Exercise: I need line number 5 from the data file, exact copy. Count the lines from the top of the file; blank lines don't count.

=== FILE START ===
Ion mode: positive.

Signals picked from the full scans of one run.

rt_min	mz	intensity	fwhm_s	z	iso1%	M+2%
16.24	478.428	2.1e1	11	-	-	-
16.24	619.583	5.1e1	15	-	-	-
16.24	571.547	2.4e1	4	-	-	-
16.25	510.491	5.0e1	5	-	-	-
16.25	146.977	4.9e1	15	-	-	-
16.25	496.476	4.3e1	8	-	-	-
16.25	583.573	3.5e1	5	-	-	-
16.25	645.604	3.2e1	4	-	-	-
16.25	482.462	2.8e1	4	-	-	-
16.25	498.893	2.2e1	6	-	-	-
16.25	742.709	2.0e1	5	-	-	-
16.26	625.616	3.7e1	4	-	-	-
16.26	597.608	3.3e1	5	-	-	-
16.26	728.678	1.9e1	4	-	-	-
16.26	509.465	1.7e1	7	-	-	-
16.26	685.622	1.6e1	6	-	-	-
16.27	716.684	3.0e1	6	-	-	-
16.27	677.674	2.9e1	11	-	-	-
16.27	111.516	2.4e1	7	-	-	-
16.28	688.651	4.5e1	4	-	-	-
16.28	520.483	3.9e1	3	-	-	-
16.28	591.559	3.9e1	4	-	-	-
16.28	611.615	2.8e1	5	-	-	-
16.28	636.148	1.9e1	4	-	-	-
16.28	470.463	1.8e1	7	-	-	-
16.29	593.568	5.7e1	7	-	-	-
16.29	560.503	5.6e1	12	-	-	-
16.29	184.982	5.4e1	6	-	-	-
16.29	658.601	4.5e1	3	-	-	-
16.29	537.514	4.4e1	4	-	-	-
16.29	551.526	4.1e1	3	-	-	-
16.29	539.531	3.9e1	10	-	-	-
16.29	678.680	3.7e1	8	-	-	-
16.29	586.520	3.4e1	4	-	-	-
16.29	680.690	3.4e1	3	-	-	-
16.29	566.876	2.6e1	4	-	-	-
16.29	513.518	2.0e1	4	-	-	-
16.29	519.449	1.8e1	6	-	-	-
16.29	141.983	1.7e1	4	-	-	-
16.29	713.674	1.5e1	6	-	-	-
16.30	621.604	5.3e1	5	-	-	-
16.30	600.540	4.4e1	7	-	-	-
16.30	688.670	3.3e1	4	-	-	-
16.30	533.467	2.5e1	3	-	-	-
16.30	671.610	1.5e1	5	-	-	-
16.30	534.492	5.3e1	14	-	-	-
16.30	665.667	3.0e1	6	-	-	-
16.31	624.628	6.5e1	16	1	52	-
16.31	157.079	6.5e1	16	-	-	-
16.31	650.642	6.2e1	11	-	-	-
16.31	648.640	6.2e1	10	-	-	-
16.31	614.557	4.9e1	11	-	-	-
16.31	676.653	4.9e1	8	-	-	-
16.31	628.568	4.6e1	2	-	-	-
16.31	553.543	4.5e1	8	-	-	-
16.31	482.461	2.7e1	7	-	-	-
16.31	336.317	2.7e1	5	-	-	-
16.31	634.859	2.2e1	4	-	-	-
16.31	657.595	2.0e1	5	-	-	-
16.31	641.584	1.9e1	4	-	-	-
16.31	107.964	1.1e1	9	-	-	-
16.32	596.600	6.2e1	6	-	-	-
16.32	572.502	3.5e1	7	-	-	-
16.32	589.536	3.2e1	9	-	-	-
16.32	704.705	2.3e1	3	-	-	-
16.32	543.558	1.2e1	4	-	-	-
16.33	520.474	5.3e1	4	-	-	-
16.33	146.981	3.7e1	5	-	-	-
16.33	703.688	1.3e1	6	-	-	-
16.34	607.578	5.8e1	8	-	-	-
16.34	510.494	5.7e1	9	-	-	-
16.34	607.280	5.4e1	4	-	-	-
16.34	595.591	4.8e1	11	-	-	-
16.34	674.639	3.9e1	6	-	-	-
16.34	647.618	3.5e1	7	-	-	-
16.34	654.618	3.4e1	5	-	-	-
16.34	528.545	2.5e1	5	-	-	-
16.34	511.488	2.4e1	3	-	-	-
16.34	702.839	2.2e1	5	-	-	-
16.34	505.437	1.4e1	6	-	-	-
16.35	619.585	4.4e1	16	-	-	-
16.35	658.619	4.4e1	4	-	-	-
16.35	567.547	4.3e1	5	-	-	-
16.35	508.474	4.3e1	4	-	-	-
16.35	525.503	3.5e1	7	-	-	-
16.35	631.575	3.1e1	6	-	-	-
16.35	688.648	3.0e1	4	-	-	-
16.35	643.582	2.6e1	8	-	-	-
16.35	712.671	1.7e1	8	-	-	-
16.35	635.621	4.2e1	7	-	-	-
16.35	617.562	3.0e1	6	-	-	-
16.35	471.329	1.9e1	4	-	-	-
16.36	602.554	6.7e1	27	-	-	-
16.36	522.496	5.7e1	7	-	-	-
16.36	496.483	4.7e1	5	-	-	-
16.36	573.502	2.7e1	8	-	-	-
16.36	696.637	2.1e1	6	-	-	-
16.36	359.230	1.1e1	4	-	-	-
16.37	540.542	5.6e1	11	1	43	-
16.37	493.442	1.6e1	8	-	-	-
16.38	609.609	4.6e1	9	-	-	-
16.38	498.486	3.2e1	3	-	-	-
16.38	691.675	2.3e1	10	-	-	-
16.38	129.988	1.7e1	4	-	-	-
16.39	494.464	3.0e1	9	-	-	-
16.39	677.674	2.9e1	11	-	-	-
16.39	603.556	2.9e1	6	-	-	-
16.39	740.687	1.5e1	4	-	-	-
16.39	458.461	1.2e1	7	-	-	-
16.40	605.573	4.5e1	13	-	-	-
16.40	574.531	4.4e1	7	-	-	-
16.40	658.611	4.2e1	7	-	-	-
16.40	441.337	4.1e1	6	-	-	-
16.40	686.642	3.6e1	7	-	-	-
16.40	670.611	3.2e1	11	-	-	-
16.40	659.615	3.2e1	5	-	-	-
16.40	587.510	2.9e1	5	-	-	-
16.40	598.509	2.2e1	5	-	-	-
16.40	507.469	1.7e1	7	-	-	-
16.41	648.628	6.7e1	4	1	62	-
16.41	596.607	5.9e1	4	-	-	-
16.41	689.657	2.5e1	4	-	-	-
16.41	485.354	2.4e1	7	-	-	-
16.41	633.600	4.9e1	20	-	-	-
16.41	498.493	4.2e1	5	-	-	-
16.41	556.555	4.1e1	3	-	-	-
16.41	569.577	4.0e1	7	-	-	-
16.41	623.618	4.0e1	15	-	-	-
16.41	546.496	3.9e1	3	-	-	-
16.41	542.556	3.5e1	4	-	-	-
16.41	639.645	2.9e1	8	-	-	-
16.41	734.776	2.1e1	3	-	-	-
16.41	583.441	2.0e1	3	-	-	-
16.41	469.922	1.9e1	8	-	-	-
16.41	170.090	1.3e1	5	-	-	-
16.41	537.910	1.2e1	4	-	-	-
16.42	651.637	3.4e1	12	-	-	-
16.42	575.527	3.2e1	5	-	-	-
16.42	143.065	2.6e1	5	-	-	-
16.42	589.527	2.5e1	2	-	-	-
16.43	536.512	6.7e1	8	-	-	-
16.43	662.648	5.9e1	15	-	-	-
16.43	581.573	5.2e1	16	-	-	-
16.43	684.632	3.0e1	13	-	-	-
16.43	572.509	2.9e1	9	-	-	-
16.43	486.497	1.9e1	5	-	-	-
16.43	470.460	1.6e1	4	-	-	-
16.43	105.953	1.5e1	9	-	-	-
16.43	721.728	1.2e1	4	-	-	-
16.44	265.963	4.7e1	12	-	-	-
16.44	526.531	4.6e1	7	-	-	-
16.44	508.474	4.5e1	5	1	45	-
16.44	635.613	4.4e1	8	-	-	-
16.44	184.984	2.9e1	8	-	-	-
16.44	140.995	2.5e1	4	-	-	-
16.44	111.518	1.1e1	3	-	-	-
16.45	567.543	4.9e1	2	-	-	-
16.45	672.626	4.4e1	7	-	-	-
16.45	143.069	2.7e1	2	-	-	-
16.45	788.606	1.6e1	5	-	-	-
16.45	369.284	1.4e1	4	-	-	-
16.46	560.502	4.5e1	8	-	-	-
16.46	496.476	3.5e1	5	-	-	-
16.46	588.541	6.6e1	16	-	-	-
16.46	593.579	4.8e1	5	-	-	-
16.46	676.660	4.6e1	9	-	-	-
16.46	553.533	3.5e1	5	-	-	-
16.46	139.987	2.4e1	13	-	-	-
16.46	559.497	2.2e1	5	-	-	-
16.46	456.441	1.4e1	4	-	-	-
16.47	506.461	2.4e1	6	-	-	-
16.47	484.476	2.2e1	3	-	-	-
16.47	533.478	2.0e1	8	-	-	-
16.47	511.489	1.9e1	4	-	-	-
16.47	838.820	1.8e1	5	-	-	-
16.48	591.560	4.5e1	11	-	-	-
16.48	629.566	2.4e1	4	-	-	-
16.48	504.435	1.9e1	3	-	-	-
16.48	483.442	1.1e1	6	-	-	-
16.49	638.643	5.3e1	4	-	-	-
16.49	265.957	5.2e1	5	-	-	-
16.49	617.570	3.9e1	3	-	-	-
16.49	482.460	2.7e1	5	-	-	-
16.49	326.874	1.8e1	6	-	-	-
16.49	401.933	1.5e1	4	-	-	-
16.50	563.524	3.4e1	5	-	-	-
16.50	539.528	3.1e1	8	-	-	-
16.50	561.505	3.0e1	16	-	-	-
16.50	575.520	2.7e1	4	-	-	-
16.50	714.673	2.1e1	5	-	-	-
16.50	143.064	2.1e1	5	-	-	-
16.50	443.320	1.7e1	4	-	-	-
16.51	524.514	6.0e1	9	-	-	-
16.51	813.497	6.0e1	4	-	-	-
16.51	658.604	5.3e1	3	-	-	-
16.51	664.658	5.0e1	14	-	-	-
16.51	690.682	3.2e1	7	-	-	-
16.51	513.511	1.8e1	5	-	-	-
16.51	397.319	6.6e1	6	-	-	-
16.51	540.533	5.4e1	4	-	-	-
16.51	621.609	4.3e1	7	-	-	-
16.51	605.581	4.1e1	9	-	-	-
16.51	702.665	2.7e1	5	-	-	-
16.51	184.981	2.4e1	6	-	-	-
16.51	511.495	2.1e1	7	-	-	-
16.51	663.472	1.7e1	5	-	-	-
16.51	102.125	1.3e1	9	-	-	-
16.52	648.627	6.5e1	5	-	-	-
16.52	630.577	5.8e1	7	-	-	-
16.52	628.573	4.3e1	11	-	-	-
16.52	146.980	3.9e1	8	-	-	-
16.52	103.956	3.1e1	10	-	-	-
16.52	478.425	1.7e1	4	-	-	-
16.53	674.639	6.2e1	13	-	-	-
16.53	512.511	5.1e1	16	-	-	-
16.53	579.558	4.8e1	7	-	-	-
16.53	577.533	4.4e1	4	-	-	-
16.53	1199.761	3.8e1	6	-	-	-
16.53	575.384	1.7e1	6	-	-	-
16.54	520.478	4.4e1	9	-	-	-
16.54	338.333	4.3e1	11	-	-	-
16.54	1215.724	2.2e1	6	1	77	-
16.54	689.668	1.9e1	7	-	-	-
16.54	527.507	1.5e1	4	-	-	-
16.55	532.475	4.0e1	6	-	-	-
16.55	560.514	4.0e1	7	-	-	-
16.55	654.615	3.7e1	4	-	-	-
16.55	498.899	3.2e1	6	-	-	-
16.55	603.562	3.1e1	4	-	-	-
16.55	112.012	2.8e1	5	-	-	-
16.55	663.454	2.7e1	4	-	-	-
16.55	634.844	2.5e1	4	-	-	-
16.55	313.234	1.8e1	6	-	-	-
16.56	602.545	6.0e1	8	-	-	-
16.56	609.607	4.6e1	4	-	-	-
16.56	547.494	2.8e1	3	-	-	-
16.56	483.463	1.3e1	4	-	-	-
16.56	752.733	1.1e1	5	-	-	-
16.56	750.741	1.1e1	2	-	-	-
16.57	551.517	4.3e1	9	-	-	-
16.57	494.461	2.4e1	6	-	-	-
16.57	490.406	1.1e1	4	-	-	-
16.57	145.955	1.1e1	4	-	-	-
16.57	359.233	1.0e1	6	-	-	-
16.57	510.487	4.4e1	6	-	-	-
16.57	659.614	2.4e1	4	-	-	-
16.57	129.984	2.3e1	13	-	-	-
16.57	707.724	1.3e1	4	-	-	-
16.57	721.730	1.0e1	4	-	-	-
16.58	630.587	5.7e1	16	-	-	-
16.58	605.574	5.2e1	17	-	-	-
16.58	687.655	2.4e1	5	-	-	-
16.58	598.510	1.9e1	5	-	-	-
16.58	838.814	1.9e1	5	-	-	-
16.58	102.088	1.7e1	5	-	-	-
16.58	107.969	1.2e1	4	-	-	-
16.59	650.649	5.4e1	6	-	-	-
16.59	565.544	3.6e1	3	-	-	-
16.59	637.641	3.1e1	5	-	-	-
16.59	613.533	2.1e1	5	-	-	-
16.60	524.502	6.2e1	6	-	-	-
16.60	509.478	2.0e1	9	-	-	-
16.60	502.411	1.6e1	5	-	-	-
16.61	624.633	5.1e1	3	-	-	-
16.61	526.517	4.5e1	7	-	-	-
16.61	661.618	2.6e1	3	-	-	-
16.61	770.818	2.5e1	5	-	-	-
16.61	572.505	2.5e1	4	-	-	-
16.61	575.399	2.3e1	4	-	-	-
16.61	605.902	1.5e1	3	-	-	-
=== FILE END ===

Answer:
16.24	619.583	5.1e1	15	-	-	-